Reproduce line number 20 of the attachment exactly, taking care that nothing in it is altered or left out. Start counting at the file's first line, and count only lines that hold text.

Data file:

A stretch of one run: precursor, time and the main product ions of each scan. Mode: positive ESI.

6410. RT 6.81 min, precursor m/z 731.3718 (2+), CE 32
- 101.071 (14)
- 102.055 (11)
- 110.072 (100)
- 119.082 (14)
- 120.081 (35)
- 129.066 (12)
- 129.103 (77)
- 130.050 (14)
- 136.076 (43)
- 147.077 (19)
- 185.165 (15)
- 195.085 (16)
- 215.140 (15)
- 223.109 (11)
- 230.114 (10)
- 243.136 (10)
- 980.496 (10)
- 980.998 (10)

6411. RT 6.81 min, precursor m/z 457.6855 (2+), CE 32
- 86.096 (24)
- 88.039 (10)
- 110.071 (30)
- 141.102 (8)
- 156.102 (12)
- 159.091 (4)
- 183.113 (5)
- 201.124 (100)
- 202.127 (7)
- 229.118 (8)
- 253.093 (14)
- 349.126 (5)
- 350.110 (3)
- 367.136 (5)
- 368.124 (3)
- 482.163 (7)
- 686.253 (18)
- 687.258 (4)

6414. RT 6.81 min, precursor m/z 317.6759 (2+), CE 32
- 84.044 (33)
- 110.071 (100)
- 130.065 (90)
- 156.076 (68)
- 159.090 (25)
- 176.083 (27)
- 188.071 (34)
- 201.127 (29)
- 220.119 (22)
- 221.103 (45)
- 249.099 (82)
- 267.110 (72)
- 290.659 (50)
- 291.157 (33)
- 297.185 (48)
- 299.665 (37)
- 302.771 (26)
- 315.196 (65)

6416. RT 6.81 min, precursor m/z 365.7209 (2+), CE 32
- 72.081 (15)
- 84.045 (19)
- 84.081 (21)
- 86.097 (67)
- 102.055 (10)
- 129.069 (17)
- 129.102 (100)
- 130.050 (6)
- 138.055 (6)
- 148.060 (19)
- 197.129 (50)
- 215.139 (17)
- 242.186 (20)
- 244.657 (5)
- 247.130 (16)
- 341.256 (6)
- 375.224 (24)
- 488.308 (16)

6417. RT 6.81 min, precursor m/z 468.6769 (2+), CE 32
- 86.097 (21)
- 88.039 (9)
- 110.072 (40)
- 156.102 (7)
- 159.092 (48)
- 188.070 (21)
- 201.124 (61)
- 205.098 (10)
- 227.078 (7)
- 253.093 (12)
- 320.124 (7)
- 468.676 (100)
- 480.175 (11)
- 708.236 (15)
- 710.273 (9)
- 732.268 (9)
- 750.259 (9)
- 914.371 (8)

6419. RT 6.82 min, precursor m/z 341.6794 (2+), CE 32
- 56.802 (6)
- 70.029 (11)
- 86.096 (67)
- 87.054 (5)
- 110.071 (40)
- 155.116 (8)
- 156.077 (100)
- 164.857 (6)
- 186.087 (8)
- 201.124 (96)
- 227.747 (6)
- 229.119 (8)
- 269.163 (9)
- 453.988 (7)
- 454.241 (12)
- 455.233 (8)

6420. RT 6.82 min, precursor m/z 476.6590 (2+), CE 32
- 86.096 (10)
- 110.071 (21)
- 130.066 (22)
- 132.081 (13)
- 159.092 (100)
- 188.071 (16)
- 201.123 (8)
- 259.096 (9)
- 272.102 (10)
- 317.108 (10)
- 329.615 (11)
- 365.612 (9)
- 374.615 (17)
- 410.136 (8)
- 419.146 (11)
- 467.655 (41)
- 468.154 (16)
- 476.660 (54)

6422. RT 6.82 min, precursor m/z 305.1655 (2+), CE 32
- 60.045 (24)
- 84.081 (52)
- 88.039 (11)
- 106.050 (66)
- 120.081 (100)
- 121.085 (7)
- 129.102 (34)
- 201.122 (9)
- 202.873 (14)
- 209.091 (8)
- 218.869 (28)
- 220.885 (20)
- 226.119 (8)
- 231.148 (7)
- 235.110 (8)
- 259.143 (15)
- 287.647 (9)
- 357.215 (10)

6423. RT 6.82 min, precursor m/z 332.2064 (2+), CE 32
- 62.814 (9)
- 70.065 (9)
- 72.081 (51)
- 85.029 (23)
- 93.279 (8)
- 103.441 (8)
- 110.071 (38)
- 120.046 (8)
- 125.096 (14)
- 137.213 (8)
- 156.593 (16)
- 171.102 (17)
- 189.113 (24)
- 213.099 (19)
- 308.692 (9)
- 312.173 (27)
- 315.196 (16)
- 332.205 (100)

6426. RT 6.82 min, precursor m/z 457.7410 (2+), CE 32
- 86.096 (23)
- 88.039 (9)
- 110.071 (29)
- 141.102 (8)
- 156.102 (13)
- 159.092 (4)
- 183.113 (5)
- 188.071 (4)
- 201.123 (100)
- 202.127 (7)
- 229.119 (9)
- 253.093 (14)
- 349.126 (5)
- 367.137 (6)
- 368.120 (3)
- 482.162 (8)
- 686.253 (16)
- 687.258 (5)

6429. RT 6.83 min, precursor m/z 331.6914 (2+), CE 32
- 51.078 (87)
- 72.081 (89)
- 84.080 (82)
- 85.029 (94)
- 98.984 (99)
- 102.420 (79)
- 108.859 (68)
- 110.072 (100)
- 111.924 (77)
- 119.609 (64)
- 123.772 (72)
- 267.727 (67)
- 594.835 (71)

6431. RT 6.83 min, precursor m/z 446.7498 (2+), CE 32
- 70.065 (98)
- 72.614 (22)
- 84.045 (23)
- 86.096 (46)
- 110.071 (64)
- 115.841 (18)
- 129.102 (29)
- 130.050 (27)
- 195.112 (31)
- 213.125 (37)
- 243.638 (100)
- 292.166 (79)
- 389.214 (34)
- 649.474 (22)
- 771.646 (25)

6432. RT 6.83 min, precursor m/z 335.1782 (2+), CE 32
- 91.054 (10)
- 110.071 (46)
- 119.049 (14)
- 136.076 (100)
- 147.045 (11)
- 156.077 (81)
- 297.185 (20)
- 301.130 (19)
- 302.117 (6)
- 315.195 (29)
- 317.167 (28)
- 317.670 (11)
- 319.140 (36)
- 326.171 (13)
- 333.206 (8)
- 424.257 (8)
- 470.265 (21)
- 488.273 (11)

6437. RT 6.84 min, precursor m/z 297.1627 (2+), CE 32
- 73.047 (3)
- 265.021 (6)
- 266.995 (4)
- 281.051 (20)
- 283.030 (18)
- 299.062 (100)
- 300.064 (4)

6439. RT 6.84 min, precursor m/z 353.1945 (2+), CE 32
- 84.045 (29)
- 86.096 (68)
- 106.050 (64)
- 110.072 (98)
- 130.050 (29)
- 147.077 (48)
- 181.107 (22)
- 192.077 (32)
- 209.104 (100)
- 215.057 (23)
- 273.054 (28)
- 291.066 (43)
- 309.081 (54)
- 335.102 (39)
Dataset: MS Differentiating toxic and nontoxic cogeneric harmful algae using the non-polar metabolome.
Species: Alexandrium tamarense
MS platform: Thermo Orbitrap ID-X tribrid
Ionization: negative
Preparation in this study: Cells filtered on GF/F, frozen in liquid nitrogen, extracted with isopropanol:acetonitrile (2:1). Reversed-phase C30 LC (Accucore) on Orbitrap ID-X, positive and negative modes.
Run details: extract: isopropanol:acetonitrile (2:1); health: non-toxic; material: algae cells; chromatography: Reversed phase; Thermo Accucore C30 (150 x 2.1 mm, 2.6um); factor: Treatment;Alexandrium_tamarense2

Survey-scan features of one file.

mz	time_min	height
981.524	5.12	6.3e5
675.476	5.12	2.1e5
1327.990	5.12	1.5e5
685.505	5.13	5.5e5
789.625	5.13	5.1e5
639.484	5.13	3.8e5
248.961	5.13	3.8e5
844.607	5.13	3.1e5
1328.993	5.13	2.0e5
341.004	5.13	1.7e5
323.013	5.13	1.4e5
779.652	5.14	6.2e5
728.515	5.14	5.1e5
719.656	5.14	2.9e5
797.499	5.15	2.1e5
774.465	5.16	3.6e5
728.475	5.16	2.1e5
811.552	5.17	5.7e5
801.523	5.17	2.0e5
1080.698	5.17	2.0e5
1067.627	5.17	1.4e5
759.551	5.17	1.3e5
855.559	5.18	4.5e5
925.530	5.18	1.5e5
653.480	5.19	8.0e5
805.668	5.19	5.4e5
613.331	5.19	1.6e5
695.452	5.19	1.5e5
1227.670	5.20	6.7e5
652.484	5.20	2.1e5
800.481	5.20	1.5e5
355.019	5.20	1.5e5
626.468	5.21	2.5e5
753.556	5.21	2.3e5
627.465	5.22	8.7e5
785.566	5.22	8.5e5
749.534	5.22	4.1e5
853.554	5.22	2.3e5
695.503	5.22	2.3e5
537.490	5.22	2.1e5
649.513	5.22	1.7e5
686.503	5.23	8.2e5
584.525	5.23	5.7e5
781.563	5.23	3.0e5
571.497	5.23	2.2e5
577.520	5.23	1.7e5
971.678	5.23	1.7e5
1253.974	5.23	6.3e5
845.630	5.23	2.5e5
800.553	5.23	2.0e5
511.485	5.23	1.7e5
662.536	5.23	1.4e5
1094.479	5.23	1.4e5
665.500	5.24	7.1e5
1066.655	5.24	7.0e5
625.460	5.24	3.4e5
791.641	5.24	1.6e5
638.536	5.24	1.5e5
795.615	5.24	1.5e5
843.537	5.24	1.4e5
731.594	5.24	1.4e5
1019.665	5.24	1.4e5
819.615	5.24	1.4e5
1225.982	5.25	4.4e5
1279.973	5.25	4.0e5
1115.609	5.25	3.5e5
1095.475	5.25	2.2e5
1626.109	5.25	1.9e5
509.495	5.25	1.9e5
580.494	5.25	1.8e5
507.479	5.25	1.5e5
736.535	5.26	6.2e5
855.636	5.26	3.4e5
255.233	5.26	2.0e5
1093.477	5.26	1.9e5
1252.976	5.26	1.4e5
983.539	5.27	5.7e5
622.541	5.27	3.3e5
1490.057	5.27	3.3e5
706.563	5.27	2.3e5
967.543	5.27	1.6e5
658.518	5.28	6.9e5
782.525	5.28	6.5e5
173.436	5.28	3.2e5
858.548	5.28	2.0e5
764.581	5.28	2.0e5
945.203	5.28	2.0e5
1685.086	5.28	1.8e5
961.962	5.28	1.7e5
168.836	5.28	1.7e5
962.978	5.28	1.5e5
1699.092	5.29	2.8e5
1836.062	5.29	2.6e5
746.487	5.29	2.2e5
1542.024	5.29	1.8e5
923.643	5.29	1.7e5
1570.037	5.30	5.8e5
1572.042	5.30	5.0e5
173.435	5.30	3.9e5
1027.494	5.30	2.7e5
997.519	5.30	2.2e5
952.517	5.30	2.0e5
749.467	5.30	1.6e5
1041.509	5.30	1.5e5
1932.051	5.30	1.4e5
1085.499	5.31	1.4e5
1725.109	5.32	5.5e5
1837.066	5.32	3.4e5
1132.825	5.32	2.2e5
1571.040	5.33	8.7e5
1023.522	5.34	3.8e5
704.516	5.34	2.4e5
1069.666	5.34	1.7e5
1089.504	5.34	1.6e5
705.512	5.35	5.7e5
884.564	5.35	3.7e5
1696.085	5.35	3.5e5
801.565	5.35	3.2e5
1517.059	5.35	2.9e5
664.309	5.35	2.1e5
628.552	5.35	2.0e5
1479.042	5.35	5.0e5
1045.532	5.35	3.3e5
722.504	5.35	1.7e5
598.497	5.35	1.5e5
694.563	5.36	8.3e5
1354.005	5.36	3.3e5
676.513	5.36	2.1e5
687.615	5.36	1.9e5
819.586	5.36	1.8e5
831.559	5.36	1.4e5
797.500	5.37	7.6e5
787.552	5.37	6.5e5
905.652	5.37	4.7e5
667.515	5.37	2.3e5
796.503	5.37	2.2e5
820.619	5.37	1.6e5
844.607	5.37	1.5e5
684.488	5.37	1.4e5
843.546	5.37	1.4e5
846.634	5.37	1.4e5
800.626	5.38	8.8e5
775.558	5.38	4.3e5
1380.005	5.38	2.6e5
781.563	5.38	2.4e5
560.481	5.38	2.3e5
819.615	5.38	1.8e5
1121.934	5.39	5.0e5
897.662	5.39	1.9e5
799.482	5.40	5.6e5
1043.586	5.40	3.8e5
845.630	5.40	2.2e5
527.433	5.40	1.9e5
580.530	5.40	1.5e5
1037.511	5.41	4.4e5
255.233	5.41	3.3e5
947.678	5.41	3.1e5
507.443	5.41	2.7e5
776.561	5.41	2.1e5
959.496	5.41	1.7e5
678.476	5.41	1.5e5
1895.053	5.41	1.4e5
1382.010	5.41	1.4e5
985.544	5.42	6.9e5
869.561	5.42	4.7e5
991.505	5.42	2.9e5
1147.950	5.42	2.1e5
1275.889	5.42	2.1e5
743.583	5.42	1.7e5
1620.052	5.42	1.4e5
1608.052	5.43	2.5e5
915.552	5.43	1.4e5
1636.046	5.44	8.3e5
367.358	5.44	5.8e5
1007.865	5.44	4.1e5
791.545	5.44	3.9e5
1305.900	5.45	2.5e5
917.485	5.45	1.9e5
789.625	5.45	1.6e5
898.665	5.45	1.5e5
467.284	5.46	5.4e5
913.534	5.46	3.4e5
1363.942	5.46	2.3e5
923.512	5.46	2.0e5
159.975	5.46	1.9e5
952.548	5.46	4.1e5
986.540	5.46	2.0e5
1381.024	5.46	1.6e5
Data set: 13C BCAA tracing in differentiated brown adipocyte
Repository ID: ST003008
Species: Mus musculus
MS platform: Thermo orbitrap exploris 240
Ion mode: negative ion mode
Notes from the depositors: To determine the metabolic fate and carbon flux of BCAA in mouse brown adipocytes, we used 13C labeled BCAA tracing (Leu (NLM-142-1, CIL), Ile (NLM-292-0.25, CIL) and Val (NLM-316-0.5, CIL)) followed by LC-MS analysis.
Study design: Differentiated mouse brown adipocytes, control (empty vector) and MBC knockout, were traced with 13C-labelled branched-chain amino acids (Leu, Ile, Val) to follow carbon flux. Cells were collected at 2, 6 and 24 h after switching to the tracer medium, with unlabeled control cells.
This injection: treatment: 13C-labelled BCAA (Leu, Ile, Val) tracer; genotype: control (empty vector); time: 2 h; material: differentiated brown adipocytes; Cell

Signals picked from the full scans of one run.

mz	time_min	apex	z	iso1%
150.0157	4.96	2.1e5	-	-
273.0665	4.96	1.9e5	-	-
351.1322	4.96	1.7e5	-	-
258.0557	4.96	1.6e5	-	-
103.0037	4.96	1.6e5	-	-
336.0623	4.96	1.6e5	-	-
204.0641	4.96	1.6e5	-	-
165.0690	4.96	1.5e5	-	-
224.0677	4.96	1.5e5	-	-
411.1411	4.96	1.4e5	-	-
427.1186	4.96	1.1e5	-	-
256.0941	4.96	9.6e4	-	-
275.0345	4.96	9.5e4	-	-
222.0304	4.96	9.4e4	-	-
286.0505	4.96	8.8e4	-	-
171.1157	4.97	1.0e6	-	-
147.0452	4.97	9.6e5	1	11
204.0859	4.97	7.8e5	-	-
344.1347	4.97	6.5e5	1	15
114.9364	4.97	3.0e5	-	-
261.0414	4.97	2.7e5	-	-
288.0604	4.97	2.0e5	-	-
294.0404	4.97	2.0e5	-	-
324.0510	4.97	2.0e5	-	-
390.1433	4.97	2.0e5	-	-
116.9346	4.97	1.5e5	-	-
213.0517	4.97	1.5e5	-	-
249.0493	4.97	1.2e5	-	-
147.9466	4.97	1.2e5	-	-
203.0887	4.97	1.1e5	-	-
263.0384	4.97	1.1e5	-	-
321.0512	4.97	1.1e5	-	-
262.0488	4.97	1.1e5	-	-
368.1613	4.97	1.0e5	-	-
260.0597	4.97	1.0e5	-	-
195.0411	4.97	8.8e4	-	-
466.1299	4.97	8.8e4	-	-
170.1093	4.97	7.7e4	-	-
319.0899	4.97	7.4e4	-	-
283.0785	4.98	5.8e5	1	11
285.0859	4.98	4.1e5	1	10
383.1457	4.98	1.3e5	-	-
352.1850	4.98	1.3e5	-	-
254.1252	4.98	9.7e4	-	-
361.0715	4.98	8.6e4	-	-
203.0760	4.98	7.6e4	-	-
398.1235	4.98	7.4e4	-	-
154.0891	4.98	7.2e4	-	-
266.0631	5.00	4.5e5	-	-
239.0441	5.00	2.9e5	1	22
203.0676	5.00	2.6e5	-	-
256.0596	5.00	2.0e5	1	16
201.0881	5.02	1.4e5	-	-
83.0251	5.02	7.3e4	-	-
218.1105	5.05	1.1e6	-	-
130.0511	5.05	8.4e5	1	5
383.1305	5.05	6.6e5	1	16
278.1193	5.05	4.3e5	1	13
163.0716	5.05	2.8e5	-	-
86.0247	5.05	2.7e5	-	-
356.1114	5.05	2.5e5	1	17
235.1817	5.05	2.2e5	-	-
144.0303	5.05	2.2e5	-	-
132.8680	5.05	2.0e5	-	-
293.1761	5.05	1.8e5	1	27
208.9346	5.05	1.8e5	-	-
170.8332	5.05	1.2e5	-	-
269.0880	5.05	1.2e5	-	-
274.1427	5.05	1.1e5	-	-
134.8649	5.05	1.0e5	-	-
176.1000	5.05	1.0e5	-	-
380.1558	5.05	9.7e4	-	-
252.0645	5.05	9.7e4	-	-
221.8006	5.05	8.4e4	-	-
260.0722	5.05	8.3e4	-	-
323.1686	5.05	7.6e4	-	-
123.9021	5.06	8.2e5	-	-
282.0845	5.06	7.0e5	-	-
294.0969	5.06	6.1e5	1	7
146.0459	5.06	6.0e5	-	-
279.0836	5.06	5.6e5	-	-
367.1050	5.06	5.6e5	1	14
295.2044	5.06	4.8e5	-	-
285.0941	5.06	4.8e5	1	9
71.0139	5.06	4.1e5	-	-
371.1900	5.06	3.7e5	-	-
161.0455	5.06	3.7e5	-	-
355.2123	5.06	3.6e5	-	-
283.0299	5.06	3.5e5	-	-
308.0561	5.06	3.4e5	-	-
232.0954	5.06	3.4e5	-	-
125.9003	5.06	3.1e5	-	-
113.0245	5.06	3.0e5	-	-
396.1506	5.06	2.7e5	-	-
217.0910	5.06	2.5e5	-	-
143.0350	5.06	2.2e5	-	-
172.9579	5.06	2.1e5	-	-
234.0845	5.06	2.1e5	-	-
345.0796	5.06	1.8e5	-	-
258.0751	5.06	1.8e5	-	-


- 980.998 (10)